National Recovery Month

by Gary Pond
September is national recovery month so I thought we might just take a look at a very misunderstood term.
For most people, unless you have an active addiction that your aware of, or unless you’ve been impacted by someone else’s addiction, recovery is a word you probably don’t think of often. When you do, it might have to do with regaining strength after surgery, calling a tow truck, or how long it takes your body to bounce back after working out. We don’t often apply the word to our faith or our spiritual journey, when this is where recovery applies to us all.
Bill Wilson, the co-founder of alcoholics anonymous, defined recovery by this statement, “First of all, we had to quit playing God.” I don’t know about you, but I can confess an ongoing daily struggle with playing God. I like choosing, deciding, and controlling things in my little world. Somehow if feels safer and more natural to control my own life, even after seeing evidence repeatedly that God does a much better job.
As Christians we all have this in common. Many of us have that marker moment in our lives when we decided to accept Christ as the manager of our lives, followed by a journey of attempting to let him!
This is recovery. You don’t have to be a “classic addict” to be in recovery. Richard Rohr, Rick Warren, Dallas Willard, and many other spiritual leaders tell us the whole human race is addicted. We are addicted to playing God. In his book about recovery, Rami Shipiro calls recovery, “The Sacred Art,” and calls the 12 steps a spiritual practice. You may never have imagined recovery as sacred but it’s easy to see how it can be. First, recovery starts with humility, an admission of our own lacking, followed then by hope and the commitment of our life to the care of God. Sound a bit like your conversion experience? Step 3 in recovery insists on this commitment, along with a Biblically sound process of healing, growth, and continual self-examination. All the while we’re discovering a closer relationship to God. In recovery there is no neutral. You are either moving forward and becoming more Christlike (discipleship), or you are heading back toward your old way of controlling your own life.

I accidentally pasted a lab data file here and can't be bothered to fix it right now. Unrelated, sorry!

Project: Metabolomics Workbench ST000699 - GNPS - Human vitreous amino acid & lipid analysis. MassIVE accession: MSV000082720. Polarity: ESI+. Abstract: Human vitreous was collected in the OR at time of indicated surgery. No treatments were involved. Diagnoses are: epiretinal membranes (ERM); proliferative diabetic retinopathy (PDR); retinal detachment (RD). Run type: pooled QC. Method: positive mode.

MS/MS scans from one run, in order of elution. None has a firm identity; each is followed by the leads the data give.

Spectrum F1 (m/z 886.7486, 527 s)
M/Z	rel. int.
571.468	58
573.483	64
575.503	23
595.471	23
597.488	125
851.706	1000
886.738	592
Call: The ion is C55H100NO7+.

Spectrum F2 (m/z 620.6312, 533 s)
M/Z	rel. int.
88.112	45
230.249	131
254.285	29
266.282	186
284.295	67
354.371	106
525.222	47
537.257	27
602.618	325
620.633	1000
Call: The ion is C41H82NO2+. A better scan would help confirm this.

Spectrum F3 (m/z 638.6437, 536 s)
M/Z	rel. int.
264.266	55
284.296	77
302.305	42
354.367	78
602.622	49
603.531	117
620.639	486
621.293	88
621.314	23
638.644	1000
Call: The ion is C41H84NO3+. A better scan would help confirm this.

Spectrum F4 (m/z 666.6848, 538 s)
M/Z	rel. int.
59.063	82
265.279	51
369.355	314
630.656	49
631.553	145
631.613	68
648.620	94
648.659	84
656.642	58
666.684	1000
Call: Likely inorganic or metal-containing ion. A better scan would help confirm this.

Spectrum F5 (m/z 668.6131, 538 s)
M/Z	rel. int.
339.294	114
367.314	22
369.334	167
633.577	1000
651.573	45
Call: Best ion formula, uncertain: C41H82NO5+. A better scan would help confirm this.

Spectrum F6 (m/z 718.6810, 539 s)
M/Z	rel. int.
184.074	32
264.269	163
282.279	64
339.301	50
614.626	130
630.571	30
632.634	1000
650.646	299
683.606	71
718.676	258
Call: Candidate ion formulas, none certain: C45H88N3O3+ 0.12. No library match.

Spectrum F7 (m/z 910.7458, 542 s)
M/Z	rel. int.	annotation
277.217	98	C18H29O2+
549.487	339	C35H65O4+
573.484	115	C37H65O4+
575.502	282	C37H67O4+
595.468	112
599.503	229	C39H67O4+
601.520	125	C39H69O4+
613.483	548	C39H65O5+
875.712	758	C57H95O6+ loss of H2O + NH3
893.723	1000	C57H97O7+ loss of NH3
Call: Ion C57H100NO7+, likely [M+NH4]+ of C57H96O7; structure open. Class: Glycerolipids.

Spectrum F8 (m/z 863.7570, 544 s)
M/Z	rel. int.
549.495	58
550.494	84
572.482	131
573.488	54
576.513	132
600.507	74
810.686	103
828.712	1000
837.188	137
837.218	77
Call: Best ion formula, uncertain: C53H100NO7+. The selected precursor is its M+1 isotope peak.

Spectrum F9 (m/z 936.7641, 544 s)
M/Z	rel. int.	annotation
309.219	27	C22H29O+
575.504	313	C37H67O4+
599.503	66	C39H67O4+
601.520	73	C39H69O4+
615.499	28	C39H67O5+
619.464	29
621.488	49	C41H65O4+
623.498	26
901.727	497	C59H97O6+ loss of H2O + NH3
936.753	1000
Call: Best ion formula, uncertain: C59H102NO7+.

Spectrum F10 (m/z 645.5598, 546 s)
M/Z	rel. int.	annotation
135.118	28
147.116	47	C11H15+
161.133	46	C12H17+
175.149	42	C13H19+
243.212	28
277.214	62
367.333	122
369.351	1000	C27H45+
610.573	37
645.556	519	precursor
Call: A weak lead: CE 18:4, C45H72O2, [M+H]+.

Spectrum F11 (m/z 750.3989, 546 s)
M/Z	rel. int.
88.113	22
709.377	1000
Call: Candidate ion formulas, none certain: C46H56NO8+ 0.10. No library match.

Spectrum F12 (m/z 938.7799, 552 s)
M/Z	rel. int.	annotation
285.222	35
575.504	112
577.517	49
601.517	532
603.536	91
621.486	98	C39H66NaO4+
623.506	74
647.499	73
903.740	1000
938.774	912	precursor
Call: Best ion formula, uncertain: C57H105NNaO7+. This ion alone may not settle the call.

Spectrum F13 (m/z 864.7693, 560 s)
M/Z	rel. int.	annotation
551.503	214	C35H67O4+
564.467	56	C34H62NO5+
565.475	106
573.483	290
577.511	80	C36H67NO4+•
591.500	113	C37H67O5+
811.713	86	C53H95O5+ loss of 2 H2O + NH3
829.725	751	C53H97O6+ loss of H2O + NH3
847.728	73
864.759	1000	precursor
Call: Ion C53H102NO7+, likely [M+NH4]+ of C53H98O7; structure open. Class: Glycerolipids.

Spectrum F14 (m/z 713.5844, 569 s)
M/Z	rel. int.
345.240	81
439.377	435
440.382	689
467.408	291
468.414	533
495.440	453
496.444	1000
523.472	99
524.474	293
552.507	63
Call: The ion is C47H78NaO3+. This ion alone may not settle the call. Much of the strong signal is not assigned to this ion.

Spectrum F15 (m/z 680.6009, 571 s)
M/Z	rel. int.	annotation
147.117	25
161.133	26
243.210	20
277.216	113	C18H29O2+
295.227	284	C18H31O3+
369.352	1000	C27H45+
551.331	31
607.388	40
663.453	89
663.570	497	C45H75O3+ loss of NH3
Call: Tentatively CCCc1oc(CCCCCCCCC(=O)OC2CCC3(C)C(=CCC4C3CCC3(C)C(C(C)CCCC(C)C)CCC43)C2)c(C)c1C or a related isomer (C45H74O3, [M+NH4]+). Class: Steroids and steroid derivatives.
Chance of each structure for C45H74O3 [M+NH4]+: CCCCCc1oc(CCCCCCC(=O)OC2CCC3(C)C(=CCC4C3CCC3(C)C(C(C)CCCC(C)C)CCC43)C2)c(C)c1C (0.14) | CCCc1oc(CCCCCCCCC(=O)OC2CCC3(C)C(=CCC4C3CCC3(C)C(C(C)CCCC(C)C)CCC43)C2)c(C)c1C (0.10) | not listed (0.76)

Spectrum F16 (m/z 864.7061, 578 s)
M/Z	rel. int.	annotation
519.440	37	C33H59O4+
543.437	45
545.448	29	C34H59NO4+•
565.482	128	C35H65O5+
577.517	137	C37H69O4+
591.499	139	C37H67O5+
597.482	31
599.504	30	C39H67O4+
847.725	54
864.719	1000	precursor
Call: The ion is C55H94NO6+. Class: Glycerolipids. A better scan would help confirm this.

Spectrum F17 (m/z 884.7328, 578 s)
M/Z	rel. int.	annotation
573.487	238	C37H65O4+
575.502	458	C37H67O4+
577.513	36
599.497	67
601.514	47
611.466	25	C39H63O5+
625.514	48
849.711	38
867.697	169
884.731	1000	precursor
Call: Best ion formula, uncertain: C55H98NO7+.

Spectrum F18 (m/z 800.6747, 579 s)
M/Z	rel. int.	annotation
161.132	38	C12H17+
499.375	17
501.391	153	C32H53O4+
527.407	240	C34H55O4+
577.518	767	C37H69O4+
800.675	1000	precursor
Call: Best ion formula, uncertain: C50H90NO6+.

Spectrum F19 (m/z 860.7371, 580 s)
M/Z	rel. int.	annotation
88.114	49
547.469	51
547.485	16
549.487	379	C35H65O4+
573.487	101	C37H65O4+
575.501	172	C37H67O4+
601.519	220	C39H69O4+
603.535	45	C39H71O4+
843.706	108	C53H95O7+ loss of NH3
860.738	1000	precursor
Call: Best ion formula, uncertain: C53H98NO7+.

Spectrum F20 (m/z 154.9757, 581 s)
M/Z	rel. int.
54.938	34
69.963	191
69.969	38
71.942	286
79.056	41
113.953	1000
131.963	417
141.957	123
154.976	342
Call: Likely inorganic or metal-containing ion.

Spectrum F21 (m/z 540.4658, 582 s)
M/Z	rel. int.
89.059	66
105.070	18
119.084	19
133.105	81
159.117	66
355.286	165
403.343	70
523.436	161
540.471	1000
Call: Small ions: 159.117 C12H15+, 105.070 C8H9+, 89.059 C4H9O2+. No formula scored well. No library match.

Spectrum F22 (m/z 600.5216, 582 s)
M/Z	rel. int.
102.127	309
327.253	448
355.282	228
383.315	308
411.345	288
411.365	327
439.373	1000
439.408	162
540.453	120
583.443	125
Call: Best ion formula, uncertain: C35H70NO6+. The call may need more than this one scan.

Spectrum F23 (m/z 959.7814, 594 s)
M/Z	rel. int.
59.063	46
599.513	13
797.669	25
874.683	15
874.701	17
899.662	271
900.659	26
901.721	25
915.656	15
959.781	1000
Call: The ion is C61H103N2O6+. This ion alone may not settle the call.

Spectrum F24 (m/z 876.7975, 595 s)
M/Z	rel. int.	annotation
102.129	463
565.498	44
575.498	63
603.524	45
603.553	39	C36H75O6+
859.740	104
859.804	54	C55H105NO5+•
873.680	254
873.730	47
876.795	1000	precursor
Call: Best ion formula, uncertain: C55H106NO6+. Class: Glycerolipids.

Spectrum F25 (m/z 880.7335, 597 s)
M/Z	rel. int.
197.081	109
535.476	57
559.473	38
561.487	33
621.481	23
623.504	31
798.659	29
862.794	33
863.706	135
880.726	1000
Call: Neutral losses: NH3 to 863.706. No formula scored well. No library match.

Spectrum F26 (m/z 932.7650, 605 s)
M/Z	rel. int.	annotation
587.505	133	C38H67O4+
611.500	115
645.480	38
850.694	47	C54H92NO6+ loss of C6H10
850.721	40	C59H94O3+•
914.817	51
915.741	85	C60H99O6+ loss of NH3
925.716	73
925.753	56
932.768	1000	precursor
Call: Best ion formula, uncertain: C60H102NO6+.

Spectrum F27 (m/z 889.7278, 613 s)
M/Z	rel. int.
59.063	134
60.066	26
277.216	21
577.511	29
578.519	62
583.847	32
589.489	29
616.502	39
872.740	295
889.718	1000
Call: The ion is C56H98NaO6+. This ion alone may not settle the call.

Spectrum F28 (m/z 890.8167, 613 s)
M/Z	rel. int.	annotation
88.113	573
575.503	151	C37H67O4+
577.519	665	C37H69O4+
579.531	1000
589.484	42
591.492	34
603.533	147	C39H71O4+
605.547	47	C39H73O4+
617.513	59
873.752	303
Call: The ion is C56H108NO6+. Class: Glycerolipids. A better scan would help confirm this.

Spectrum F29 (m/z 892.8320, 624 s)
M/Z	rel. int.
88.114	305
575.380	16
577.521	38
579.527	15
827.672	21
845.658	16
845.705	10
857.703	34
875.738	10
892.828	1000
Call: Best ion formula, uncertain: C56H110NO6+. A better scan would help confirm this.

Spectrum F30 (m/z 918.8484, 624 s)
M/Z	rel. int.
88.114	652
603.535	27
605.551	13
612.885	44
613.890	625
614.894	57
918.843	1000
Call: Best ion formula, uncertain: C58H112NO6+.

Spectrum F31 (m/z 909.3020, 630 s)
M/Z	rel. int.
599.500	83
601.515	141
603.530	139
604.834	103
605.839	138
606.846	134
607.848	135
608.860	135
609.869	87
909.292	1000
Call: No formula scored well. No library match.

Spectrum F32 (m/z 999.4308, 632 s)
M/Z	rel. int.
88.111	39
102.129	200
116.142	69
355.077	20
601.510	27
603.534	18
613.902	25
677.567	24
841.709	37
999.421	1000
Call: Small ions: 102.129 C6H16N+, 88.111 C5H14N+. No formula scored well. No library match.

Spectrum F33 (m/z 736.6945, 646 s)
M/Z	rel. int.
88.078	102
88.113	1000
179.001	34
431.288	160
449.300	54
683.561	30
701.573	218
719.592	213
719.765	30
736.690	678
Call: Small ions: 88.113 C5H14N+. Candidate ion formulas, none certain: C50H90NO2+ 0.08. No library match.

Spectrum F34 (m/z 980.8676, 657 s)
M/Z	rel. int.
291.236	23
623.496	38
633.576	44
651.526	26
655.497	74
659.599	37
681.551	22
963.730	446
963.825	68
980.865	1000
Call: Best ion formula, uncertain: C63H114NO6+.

I challenge you this month to think of recovery in a different light. Do not define it by drug addiction or alcoholism.
As a downtown church, many of our Celebrate Recovery attendees come from local shelters or the streets, and we look a bit different than the “Sunday morning crowd.” We understand it can feel difficult to identify with us, but this is where humility comes in.
It takes humility to admit that my issue with anger, control, or codependence is every bit as harmful to me and my loved ones as alcohol is to the alcoholic. It takes humility to admit that my issue with pornography, gambling, or compulsive buying is as addicting as drugs. It takes humility to admit that my depression or anxiety makes my life seem unmanageable.
God is always the answer and recovery always points us there. My sponsor and mentor constantly reminds me that Jesus came for the sick, not the healthy. Which are you?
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